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Saturday, March 2, 2024
The Observer

Irish cross country battles through strong fall season, track and field prepares for postseason

Notre Dame cross country began its season with a dominant win at the Winrow-Valparaiso Invite, an annual event hosted by Valparaiso University. The men’s and women’s teams both took first in the early September meet that Matt Sparks, Irish director of track and field and cross country, saw as a tune-up opportunity.

“Valparaiso is almost an exhibition type, just kind of a rust buster, just to kind of see where everybody is after the summer,” Sparks said. “Kind of lets the younger kids on the team establish themselves, while the older kids on the team do not necessarily compete because we knew who they were.”

Two weeks later, on Sept. 16, Notre Dame hosted the National Catholic Invite. Once again, both teams swept the competition and claimed first place.

The men carried that momentum into another win at their next meet, the Joe Piane Notre Dame Invite, also in South Bend. The women, however, finished fourth in a competitive field that featured top teams like New Mexico, NC State and Alabama.

“That was a good taste of what we were going to see in the postseason,” Sparks said.

The two teams then traveled to Madison, Wisconsin to participate in the Nuttycombe Wisconsin Invite. Going into the competition, Sparks knew that the Irish would be up against a challenging course and environment.

“That invite is very similar to the NCAA Championship meet,” he said about Nuttycombe. “It has roughly 20 of the top 30 teams in the country there. It is hosted on a facility that has hosted the NCAA Championship in previous years, so it has a championship feel from the competitive side to the facility side.”

Both fields contained top-25 talent, adding to the already tricky competition. The two teams each placed fifth, which Sparks felt was a good outing for the women’s team.

“The four teams that beat us were all ranked in the top five in the country, so we knew if we were just on the outside of that group, we could run with everybody,” he said.

Chris Neal, assistant track and field and cross country coach, who coached the men’s team, felt similarly.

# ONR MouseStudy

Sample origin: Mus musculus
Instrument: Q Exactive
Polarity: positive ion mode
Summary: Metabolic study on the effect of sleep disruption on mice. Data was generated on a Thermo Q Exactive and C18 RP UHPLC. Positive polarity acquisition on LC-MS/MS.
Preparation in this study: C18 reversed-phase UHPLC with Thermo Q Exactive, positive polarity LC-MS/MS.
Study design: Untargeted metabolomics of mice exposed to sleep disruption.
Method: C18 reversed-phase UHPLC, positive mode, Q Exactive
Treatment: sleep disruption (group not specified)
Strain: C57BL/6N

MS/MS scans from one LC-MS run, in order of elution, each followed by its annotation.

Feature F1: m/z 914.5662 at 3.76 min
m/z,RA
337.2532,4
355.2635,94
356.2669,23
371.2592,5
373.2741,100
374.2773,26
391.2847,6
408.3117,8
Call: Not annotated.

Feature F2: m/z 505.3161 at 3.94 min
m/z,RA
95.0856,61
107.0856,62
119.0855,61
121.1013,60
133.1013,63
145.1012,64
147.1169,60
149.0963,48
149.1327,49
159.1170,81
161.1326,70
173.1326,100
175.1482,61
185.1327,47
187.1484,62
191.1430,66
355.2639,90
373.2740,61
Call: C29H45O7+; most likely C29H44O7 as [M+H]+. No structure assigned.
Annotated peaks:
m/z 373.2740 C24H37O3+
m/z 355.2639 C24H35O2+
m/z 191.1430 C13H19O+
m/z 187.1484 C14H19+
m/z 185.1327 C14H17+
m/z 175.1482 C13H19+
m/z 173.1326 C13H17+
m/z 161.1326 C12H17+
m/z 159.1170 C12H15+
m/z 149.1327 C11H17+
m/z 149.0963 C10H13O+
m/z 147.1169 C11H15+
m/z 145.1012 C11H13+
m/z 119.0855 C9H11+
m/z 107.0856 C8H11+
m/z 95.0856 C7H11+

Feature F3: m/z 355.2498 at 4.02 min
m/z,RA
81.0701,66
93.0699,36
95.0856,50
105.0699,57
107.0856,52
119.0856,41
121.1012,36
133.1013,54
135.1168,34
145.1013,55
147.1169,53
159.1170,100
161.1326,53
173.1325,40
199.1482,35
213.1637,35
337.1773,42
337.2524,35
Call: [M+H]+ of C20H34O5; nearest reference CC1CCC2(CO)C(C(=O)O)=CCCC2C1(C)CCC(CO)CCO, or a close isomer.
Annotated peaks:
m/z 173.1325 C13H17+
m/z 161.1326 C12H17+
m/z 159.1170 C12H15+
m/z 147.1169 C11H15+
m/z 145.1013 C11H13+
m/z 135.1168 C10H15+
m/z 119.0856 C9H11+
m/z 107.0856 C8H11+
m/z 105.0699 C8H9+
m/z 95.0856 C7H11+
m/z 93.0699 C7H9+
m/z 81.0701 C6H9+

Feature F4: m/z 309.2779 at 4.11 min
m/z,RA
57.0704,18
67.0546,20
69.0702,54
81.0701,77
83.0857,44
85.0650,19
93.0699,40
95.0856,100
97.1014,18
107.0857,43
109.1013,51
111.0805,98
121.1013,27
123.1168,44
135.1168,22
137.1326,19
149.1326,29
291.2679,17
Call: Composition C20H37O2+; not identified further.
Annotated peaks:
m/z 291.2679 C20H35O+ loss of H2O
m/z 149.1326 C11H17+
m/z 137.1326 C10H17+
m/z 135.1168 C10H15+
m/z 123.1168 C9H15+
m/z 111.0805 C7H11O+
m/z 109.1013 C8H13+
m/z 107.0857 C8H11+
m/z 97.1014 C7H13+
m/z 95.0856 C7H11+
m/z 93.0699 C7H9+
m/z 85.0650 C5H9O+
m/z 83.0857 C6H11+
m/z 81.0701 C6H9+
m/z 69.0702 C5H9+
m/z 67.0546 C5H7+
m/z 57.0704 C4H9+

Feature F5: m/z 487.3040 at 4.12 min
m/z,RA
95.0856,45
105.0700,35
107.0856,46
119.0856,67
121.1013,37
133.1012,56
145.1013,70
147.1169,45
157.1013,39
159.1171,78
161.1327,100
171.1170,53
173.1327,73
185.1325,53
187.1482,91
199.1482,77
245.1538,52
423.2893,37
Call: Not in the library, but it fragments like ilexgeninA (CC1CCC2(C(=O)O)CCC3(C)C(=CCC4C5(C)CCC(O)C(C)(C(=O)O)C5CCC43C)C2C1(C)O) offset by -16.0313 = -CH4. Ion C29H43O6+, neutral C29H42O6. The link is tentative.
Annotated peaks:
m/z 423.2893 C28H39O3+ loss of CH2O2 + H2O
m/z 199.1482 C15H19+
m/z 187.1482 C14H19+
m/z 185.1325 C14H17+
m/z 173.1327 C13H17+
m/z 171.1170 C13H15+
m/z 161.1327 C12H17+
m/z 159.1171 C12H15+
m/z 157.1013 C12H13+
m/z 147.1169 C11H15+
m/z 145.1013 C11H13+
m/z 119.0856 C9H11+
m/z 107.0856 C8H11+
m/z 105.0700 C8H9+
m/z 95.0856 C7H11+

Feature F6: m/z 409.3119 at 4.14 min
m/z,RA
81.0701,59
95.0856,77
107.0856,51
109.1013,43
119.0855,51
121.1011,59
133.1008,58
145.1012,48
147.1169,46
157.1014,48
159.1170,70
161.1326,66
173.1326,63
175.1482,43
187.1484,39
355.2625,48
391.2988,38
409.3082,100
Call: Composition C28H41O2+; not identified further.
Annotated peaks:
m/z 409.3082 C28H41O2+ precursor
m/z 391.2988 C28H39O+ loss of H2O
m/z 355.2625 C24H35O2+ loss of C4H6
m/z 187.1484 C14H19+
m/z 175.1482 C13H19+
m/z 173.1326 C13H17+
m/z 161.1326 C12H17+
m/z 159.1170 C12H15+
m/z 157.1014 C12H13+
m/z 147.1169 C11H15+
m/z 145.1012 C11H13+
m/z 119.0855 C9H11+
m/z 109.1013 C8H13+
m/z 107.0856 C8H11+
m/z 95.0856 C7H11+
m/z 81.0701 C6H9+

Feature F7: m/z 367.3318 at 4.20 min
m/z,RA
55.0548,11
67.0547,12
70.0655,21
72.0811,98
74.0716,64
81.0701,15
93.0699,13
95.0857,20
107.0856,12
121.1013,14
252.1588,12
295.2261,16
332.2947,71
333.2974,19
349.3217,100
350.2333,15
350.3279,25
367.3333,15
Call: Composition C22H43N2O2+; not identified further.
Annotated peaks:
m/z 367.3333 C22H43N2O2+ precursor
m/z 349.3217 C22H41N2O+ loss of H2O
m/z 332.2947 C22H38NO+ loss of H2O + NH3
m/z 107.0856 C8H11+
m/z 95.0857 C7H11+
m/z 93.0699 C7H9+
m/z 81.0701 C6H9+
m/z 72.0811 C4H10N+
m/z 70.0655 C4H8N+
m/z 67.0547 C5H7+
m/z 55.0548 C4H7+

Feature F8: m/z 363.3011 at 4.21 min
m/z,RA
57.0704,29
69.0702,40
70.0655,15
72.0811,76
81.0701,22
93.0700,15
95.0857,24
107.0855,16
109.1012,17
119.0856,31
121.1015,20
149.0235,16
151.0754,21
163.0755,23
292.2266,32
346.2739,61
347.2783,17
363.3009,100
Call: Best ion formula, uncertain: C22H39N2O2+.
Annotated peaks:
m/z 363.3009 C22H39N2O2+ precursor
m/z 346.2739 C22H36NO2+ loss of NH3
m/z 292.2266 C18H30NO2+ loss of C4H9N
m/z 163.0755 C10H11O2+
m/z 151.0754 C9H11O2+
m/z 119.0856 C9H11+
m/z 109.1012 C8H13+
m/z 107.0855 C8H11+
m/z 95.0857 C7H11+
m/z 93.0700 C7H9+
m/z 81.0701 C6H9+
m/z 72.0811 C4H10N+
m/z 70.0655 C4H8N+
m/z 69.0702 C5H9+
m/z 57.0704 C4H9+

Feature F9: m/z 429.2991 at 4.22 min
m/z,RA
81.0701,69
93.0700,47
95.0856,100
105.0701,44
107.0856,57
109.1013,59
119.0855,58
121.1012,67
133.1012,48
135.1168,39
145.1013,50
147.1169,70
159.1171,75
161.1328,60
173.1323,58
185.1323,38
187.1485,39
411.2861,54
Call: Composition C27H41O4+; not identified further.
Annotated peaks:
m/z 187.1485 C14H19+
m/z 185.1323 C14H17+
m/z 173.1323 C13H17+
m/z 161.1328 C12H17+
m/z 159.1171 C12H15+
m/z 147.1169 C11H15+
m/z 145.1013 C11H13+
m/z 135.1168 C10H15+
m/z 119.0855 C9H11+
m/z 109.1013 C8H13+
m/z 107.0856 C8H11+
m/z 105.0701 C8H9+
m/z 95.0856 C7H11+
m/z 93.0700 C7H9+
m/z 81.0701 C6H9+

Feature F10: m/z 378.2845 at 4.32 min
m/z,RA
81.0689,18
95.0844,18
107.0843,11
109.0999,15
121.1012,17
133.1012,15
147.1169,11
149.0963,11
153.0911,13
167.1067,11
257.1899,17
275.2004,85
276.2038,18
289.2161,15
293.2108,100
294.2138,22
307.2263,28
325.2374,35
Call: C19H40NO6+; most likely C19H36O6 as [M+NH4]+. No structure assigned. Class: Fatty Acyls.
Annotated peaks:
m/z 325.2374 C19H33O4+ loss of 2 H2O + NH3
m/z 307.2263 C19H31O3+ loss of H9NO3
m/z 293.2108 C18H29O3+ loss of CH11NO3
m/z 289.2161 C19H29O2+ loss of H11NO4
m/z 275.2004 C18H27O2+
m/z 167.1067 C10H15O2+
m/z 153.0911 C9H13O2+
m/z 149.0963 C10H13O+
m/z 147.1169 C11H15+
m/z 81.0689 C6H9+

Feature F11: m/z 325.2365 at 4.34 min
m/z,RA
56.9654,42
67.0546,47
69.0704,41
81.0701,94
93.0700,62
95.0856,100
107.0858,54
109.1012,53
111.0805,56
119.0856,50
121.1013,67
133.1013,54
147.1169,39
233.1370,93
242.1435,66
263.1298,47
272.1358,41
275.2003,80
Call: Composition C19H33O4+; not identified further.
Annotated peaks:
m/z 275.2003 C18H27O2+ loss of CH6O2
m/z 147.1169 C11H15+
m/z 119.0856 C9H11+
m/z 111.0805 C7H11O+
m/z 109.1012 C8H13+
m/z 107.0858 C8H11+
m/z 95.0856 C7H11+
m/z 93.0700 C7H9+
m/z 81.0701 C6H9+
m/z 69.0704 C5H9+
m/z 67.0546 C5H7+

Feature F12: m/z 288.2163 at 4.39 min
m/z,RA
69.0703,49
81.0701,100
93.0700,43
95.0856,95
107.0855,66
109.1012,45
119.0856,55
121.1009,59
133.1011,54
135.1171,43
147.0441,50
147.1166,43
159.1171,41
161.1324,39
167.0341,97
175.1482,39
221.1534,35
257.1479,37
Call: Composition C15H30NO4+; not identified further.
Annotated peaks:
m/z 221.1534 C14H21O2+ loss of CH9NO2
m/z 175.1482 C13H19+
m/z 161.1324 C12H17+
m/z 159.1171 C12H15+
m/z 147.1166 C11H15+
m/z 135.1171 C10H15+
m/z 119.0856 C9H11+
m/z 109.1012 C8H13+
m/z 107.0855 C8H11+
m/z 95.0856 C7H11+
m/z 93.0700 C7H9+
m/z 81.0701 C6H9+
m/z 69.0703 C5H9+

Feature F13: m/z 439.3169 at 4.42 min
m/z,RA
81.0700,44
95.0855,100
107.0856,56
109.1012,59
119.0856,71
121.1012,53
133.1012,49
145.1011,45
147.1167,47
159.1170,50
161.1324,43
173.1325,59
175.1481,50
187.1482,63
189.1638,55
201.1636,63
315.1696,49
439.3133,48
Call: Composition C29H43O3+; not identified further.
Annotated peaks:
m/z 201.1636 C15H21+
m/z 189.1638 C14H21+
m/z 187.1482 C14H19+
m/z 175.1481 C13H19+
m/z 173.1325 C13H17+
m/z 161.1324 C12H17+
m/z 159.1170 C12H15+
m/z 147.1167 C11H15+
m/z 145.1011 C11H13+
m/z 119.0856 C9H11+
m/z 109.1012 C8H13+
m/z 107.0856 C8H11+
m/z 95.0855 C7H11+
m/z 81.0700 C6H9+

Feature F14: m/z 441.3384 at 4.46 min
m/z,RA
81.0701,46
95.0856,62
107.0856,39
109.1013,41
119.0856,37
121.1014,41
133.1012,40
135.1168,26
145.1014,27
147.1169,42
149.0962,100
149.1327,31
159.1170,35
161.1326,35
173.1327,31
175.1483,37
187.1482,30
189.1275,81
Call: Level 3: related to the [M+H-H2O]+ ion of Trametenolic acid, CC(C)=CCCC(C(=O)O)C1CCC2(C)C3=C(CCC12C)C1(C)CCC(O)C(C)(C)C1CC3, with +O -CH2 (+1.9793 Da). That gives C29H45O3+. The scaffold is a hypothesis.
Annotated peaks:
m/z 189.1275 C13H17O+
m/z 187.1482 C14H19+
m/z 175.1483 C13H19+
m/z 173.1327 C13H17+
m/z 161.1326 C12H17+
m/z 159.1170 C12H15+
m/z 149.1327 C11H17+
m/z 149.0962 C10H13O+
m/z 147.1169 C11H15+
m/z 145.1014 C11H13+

“Even though it looks like, ‘Oh, you finished fifth or sixth,’ we actually jumped up to being ranked seventh in the country the following week,” Neal said.

On Oct. 28, the Irish traveled to Charlottesville, Virginia to compete in the ACC Championship meet. The women placed second in the meet, behind only eventual national champion NC State. The men’s team finished fourth.

Next came the NCAA Great Lakes Regional, which allowed the top two teams to qualify for the national championship meet. Both teams earned a spot at nationals, with the women taking first place.

Soon after was the NCAA Championship meet in Stillwater, Oklahoma, just a week later. According to Neal, the men began to face challenges before the meet even began.

“We had a guy get mono, we had another guy get the flu, and we had another guy get injured at regionals,” he said. “We were kind of putting together a team with duct tape and super glue to get to the line by the end.”

Those adverse conditions resulted in a 15th-place finish for the men. The women finished better at seventh, though Sparks felt his team could have placed even higher.

“Our goal was to be in the top five and finished seventh,” he said. “As I told the girls, we were a little disappointed in our finish. But the talk then and since then [has been], if we’re seventh in the country and we’re disappointed, then the program is probably in a pretty good place.”

The team then pivoted to the indoor track and field season in the early spring semester, which culminated with the ACC Indoor Track and Field Championship and the NCAA Indoor Championship.

The women earned sixth place at the ACC competition and then had an outstanding outing at nationals, finishing in a three-way tie with Alabama and Tennessee for seventh. They totaled 24 points, while the national champion, Arkansas, finished with 64. Sparks was more than happy with the showing.

“Second-best finish in school history, we are very proud of that,” he said.

Meanwhile, the men’s team finished 12th at the ACC Championship and did not score at Nationals. Sparks admitted that those results were far from ideal.

“We’re in a bit of a rebuilding process with them,” he said.

With the spring semester complete, the Irish will continue in postseason competition for the outdoor season. Both teams performed well at the ACC Championship on May 11 to 13. The women earned seventh place and the men claimed ninth.

The NCAA Regional Championship, which will occur in Jacksonville, Florida is scheduled for May 24 to 27. The NCAA Championship meet will be held in Austin, Texas on June 7 to 10.

Sparks feels good about his team’s chances for the national championship meet.

“For the women’s side, I think we should try to be in the top 10 in the country again,” he said. “Regionals is an un-scored meet … but in order for us to be top 10 in the country, we really need to have 6 to 8 athletes make it to the national meet.”

While Sparks knows his men’s team will likely not achieve as high of a finish, he still expects them to show their growth from the indoor meets.

“The men, we need to be top 10 in the conference,” he said, prior to the men's team placing ninth in the ACC. “We know we are rebuilding a little bit, but we know we are better than we were in indoor.”